Legislature unveils 2023 Cortland County budget

The Cortland County Legislature at Thursday's special budget meeting. (Photo via Cortland County).

Cortland County legislators unveiled the proposed 2023 county budget Thursday. The $152 million spending plan includes a .708 percent tax rate increase, which on average is 11 cents higher than last year’s per $1,000 of assessed value.

The budget levies $38.5 million in property taxes, an increase of about 2 percent from last year, and stays within the state’s mandated tax cap.

Despite the slight tax rate increases, county administrator Rob Corpora said spending projected in last year’s budget is roughly $631,000 more than the proposed 2023 budget. 

“If we had no tax rate increase, there would still be a 1.32 percent tax levy increase because of increased tax assessments to all purchases and sales that have happened over the past year,” Corpora said, adding that rising property values have contributed to the increase as well.

Corpora noted factors that pushed the county to slightly raise the property tax rate this year include an 8.6 percent national inflation rate, increasing labor costs, state retirement expenses and health insurance costs going up, and a higher price of fuel, vehicles, and construction materials.

“We are having trouble getting replacements on our vehicle leases,” Corpora said, noting that county departments such as highway and social services are waiting a year or longer to find replacement for the vehicles.

The proposed budget also includes the creation of 17 new full-time positions across county departments, as well as three part-time ones. The county plans to offset at least five full-time roles by deleting existing vacancies. That did not dissuade some legislators from disagreeing with the proposal. The creation of the new positions was the driving factor behind four “no” votes on a successful motion to receive and file the budget proposal.

County Legislature Chair Kevin Fitch (R-LD-8) said including the positions in the budget without prior vetting from legislators was a case of “circumventing committees.” 

“That doesn’t make sense. We need to know as legislators what these positions are and what is the reality,” he said. “These positions are mostly top heavy. They are not helping the people down at the bottom doing the work.”

The proposed positions could bridge a $1.3 million gap between the county’s budget personnel costs and their expected personnel costs. In 2023, the county expects to spend about $25.8 million on full-time personnel, but is budgeting about $29.5 million due to a massive staffing deficit.

“The cost is higher because of wages,” Fitch said. “We are going with 50-to-60 vacancies every single month. If we have these vacancies, we are not going to spend that extra money we budgeted for, yet we still have to budget in case those positions are filled.”

Ann Homer (D-LD-7) reflected on what those vacancies mean for other employees.

“While that gap between expenses and budgeted funds may look fiscally good for us, we need to consider the human toll that having those vacancies is taking on our employees,” she said. “Our staff is exhausted.”

Corpora said being understaffed causes “a lot more stress and burnout.”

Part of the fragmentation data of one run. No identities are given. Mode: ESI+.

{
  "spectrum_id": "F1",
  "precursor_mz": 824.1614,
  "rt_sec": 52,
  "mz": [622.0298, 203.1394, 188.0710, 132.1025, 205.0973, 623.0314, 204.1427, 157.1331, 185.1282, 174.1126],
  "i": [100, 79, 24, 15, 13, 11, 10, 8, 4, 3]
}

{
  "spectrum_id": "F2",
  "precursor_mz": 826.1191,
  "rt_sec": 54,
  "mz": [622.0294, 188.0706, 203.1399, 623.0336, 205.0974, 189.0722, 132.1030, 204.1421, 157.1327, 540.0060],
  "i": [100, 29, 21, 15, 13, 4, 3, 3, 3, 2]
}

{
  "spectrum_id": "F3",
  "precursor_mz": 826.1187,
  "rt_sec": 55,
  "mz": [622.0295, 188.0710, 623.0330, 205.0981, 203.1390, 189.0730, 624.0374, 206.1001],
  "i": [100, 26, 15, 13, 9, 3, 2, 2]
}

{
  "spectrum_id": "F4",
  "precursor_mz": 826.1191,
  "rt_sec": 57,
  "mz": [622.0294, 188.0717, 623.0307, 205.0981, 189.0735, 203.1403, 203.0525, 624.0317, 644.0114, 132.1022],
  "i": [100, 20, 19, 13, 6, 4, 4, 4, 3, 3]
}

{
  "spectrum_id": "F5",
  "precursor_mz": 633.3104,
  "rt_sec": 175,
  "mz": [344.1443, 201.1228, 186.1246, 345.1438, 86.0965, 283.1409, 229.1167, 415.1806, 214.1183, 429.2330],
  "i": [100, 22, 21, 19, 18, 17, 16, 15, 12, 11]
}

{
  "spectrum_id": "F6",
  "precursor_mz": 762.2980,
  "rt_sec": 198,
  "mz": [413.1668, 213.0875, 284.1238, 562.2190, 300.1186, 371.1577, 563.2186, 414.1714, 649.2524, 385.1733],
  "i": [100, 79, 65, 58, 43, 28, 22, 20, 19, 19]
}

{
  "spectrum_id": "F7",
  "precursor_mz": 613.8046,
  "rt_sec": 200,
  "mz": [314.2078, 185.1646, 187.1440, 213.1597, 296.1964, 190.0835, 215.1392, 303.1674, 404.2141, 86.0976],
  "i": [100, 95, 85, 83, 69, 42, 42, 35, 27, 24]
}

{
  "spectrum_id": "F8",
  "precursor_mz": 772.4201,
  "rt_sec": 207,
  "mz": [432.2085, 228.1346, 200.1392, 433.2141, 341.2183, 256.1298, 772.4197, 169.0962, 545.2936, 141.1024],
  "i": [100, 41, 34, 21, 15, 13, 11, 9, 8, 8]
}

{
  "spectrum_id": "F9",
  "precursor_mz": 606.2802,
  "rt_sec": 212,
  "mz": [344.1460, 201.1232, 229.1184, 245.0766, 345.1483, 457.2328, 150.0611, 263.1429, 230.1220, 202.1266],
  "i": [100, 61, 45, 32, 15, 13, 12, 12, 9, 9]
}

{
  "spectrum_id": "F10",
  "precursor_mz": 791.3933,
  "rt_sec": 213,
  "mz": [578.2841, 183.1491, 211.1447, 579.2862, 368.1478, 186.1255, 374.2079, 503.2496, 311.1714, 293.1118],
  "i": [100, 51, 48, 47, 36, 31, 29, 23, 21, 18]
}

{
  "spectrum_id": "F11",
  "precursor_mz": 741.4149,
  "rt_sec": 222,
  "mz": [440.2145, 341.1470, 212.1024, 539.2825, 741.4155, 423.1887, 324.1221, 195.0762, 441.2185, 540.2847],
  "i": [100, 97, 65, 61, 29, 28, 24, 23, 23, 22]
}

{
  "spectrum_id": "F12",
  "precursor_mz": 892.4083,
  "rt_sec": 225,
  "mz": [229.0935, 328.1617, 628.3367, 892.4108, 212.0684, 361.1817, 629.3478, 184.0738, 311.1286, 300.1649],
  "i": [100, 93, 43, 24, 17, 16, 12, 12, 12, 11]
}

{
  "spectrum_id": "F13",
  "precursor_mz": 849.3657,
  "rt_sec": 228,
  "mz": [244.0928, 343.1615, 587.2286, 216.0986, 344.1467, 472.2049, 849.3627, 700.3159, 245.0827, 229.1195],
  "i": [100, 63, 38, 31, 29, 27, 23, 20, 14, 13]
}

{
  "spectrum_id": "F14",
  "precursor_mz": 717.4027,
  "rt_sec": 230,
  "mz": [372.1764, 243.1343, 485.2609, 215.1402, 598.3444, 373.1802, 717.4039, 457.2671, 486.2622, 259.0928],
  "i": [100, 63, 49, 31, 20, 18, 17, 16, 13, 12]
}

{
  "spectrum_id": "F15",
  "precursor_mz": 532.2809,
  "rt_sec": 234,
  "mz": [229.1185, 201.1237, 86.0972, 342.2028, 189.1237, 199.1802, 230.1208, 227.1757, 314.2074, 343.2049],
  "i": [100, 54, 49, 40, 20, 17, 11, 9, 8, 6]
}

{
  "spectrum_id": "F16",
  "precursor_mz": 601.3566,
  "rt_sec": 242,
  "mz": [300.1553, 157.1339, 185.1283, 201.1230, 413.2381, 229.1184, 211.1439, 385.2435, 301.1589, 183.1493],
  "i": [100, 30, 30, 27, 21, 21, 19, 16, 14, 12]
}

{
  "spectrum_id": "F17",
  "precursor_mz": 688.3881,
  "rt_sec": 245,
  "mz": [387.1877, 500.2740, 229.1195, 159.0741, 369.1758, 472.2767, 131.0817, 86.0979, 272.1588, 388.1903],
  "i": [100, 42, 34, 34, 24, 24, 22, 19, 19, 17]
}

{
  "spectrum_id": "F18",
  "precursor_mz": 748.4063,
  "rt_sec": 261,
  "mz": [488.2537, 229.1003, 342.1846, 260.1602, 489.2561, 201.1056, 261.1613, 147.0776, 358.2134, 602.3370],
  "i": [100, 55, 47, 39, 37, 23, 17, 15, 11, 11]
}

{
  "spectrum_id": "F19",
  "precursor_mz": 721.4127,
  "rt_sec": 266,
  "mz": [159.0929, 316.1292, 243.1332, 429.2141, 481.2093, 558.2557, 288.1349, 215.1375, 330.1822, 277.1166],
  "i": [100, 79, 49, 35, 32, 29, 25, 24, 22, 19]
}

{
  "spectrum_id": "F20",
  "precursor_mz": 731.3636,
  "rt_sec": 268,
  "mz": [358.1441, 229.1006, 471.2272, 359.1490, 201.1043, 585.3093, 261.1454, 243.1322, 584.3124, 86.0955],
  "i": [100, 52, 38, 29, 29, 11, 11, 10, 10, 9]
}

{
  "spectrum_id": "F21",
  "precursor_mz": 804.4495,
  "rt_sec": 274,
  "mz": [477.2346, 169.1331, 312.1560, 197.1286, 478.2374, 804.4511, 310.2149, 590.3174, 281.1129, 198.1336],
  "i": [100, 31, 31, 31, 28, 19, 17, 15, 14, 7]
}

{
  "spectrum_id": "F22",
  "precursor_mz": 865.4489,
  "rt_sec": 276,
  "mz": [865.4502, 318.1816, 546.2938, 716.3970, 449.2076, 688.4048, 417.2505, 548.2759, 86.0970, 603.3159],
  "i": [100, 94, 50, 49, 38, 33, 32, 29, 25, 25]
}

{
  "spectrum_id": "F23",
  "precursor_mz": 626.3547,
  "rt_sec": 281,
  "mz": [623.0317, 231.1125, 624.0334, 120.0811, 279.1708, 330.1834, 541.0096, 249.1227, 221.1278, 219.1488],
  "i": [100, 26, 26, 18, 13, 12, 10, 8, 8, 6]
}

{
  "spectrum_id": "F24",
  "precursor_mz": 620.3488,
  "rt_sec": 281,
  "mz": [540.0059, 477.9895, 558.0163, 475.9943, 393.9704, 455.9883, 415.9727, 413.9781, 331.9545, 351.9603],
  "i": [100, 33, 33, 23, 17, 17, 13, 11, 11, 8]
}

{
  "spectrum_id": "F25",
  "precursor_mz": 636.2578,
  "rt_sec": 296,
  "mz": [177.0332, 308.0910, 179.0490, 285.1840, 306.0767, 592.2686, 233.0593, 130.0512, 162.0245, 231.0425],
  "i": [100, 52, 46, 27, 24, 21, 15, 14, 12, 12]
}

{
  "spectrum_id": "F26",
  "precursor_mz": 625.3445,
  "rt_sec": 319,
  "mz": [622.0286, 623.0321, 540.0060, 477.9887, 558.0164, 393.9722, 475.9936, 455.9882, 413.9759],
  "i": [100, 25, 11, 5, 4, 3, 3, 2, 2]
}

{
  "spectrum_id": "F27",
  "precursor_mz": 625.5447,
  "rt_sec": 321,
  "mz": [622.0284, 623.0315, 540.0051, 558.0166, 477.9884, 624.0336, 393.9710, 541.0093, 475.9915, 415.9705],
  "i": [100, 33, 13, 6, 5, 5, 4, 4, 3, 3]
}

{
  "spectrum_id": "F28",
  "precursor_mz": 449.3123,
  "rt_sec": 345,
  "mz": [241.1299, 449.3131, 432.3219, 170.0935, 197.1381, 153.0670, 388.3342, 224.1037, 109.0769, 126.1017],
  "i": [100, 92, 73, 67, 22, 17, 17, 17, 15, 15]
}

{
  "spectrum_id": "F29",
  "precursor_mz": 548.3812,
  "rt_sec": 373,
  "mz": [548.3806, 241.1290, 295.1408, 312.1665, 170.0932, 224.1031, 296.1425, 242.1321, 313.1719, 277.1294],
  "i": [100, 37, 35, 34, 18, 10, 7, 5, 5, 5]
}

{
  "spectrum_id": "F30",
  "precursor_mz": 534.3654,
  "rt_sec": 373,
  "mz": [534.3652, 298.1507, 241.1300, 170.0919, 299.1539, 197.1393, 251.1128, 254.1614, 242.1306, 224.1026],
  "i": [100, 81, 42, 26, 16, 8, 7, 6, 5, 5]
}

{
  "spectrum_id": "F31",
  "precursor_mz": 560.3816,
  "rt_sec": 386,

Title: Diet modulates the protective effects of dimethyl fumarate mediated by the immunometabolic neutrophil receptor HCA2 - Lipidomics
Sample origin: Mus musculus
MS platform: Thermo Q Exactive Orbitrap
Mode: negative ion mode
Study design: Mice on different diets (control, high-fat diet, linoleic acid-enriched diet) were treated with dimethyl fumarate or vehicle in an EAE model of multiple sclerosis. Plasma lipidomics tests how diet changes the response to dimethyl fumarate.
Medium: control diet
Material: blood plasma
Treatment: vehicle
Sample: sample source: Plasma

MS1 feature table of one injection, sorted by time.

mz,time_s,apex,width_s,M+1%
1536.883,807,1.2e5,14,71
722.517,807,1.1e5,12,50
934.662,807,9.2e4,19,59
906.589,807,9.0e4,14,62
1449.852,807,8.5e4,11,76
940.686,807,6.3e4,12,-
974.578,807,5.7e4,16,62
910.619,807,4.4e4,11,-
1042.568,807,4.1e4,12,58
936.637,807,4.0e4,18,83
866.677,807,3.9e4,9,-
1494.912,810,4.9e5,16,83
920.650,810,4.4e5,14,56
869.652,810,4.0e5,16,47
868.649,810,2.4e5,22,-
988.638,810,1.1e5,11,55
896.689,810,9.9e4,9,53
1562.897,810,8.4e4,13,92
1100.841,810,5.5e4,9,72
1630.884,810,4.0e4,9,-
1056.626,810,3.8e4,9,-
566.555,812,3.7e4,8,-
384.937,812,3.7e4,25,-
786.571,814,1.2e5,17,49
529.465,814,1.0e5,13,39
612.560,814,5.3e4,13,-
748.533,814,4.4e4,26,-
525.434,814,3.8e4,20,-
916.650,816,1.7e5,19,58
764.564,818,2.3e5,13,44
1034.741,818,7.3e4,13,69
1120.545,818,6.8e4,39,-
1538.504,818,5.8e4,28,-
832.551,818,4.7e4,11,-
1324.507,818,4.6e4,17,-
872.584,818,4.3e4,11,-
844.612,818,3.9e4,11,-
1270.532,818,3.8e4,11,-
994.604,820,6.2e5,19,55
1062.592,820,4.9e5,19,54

“Someone is still doing the work even if the positions aren’t filled,” he said. “Overtime is going to increase because this account is slower. It’s not that we are not trying to hire, it's just people are not knocking down our doors.” 

County Legislator Paul Heider (R-LD-16) said he did not want to spend about $1.3 million on the new positions.

“Looking at what has been going on in the last year, we are in a fiscal downturn right now,” he said. “Four months from now, we don’t know where we are going to end up. I think taking that money from an unappropriated fund balance could leave the county in a very bad position.”

While the county has seen increases in sales tax collections over the past two years, Corpora said he is expecting a regression.

“Last year in one quarter we received over a million of funds that maybe we shouldn’t have gotten because of the state’s distribution formula,” he said. “New York City lost a lot more sales tax during covid than upstate (New York). This year it is kind of a reversal.”

The county expected to receive $33.5 million in sales tax in 2022 and while that is a goal likely to be surpassed by year’s end, sales tax surpluses are slowing down. Corpora said he expects the county to receive about $36.5 million in sales tax in 2023 with very little room for a surplus.

In 2023, the county also expects to have at least four items taking up one-time funds. The county is budgeting $250,000 for a new courthouse elevator, which will receive aid from the state’s court system. Additionally, the county is paying $162,000 for a full body scanner at the jail, $100,000 for a new dock at Dwyer Park, and $200,000 for furniture at the county’s new dispatch center.

A new addition to this year’s budget is the newly approved Little York Lake special taxing district, which was approved by voters in the district earlier this year. The district would tax 127 parcels in the towns of Homer and Preble at a rate of 94 cents per $1,000 in assessed value or about $140.45 per parcel on average. The projected $18,975 in funds would pay for preservation projects at Little York Lake. Despite information on the taxing district being publicly available for more than a year, Fitch said he was “still curious about where the tax rate came from.”

“What I would like to see is that when we do the public hearing for the budget, we separate the taxing district out for public comment,” Fitch said. “The residents need to have their voices heard.”

Fitch added he thinks the ballot resolution was “convoluted” and that it was “not put out there properly.”

The budget will have a public hearing at a date established by the legislature chair later this year. A budget must be approved by Dec. 20.